The Curious Incident of the Dog in the Night-Time (Gielgud Theatre)

The National Theatre production is as impressive as ever on its return to the West End

Graham Butler as Christopher Boone and company
Graham Butler as Christopher Boone and company
© Brinkhoff-Moegenburg

Simon Stephens' adaptation of Mark Haddon's award-winning novel, which has recently made its way onto the English GCSE syllabus, is back and better than ever following its hiatus after last year's incident at the Apollo Theatre.

Marianne Elliott's production, which originally garnered plaudits galore when it opened at the National Theatre in 2012, resumes its run at the Gielgud, bringing with it the nimble direction and extraordinary creative flair that won critics over the first time round.

Graham Butler plays Christopher Boone, the role originated to award-winning effect by Luke Treadaway, a 15 year-old with Asperger's who, on discovering his neighbour's dead dog, embarks on a detective mission that brings him much more than he's bargained for.

Butler, whilst not having the same physical intensity as Treadaway, totally captures the quirks and unique behaviour that defines his interactions with others. He achieves moments of humour, tenderness and pride throughout, and I could rarely take my eyes of him.

The whole production plunges us into Christopher's world, from the storytelling (a calm and collected Sarah Woodward as teacher Siobhan acts as narrator), a clever play-within-a-play nod to the novel which is written as by Christopher himself, to the claustrophobic sounds, lights and projection that take over any time Christopher is overwhelmed.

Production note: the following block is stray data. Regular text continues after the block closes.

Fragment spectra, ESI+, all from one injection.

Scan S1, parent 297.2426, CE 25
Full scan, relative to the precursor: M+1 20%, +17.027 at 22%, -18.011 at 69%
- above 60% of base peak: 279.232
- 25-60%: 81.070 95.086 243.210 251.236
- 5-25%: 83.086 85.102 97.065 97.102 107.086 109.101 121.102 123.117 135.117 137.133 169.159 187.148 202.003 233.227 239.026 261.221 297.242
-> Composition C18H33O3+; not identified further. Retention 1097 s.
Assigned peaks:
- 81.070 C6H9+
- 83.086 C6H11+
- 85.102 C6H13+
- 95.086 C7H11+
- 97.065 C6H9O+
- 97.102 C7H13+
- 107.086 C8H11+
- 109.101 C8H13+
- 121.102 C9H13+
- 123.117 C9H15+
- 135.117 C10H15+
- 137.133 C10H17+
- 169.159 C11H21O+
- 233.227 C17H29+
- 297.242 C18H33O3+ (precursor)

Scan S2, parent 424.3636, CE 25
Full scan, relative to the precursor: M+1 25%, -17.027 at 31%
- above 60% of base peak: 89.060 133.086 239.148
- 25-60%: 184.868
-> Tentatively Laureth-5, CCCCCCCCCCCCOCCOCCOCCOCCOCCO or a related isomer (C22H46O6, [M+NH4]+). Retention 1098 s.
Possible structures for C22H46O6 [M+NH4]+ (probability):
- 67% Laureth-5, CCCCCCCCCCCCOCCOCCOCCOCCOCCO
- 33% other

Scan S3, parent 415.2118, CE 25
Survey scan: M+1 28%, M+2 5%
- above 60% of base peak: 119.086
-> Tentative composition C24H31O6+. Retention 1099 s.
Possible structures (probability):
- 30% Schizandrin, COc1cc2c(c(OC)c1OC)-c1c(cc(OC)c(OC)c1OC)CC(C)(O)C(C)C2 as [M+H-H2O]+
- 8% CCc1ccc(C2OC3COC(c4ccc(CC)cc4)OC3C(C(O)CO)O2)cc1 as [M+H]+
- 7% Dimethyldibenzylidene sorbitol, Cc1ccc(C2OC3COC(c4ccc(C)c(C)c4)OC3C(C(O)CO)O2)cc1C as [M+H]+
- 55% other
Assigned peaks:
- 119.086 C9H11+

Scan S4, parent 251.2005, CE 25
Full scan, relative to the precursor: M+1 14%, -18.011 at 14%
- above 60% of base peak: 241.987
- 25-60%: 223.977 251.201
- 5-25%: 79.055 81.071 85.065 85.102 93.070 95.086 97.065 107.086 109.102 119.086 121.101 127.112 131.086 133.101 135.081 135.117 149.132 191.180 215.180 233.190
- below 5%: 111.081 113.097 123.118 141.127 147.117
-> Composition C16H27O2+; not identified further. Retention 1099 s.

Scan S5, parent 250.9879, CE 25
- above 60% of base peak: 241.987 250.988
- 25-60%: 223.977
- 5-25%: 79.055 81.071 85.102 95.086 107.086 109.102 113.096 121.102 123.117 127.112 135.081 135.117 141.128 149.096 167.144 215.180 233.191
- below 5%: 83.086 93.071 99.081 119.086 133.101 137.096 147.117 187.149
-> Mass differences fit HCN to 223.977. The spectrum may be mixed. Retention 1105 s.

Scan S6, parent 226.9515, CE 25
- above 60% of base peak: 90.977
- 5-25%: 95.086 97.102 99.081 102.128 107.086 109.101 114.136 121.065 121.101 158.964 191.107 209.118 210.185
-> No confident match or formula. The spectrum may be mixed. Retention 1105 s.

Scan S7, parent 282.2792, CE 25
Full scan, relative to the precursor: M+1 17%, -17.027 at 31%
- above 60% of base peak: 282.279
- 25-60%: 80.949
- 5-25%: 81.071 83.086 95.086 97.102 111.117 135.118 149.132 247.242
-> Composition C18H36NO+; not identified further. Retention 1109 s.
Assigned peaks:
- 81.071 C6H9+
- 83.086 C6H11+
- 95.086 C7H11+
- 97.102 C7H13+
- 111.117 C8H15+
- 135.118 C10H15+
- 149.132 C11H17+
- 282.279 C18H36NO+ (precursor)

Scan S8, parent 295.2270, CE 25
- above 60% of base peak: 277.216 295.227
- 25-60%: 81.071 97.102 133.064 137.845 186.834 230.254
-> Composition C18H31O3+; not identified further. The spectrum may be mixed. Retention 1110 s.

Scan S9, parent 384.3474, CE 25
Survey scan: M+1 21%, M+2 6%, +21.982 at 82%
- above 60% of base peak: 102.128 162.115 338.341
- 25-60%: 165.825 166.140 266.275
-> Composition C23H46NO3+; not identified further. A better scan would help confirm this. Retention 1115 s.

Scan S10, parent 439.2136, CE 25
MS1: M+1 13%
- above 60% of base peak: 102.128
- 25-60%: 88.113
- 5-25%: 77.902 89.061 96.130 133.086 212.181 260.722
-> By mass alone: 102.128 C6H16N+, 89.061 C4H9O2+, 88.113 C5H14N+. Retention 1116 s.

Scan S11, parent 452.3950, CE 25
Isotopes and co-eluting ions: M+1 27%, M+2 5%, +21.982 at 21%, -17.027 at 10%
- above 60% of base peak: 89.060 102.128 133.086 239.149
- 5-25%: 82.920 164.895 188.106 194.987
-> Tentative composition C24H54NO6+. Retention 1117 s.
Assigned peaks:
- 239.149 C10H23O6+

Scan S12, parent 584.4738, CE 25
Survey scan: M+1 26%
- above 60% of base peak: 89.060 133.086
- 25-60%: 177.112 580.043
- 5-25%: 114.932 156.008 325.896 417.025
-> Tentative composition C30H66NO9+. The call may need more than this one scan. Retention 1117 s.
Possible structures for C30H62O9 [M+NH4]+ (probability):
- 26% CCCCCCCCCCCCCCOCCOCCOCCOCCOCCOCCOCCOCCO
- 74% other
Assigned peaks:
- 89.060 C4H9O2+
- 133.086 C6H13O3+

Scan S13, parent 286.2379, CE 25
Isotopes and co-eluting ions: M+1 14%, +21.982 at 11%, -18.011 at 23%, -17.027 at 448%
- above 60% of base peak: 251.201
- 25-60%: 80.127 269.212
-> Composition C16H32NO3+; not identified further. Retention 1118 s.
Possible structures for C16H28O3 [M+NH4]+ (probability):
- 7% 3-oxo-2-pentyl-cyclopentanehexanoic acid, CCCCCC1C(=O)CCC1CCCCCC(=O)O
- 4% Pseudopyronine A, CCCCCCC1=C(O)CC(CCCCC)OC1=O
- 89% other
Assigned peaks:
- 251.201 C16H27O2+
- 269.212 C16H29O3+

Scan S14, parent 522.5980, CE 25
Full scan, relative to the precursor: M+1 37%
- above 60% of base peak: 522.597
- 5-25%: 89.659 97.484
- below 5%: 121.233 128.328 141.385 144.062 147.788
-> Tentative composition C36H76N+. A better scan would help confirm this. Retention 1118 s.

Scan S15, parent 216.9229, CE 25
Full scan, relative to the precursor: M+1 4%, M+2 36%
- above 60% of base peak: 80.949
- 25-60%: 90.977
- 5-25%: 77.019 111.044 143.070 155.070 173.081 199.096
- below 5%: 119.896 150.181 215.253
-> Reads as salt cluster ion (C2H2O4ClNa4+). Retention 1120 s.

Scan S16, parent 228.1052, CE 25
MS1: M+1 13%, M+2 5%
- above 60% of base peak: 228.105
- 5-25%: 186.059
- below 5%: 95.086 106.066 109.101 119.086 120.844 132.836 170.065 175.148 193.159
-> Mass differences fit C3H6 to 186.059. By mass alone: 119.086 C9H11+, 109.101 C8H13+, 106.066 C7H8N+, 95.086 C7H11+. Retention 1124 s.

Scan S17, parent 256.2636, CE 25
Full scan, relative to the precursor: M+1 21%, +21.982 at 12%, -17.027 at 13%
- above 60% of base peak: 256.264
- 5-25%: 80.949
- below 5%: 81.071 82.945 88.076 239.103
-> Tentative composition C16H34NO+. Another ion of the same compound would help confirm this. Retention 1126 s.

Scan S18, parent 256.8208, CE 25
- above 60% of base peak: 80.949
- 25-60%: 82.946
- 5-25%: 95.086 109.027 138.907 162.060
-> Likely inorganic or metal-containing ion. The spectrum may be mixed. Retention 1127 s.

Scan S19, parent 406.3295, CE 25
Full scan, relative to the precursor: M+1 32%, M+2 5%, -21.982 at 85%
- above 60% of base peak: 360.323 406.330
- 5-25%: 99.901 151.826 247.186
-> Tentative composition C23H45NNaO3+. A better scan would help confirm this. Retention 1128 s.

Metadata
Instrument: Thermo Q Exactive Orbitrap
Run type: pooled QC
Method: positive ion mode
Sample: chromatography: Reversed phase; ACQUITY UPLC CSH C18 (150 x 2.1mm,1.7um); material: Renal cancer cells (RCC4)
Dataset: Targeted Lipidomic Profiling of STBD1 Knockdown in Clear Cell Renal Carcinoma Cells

Ultimately, this is a play about family, and Emily Joyce and Nicolas Tennant play Christopher’s parents with a perfect mixture of frustration and short-temperedness yet unquestioning love for their son.

The first act loses some intimacy in the space of the Gielgud, but this is more than made up for in the second – at one point Bunny Christie's marvellous geometric set becomes a claustrophobic underground station, which with Paule Constable‘s lighting, Finn Ross‘ video and Ian Dickinson‘s sound design make for a stand out scene.

Scott Graham and Steven Hoggett's movement direction remains slick as ever, and there are clever little touches dotted throughout, from a dream sequence that sees Christopher (and his pet rat Toby) floating in space to a triple-speed ensemble highlighting an elderly neighbour’s sluggishness.

There are great supporting performances as well; special mention must go to Victoria Willing, who gets some of the biggest laughs of the night, and Daniel Casey's 'evil' Mr Shears.

Overall, deft comic touches mix fluidly with heartfelt emotion and with design that is second to none; I once again found myself completely sucked into Christopher's world. He asks at the end of the play, after all of his achievements thus far: "Does that mean I can do anything?" I think, maybe, he can.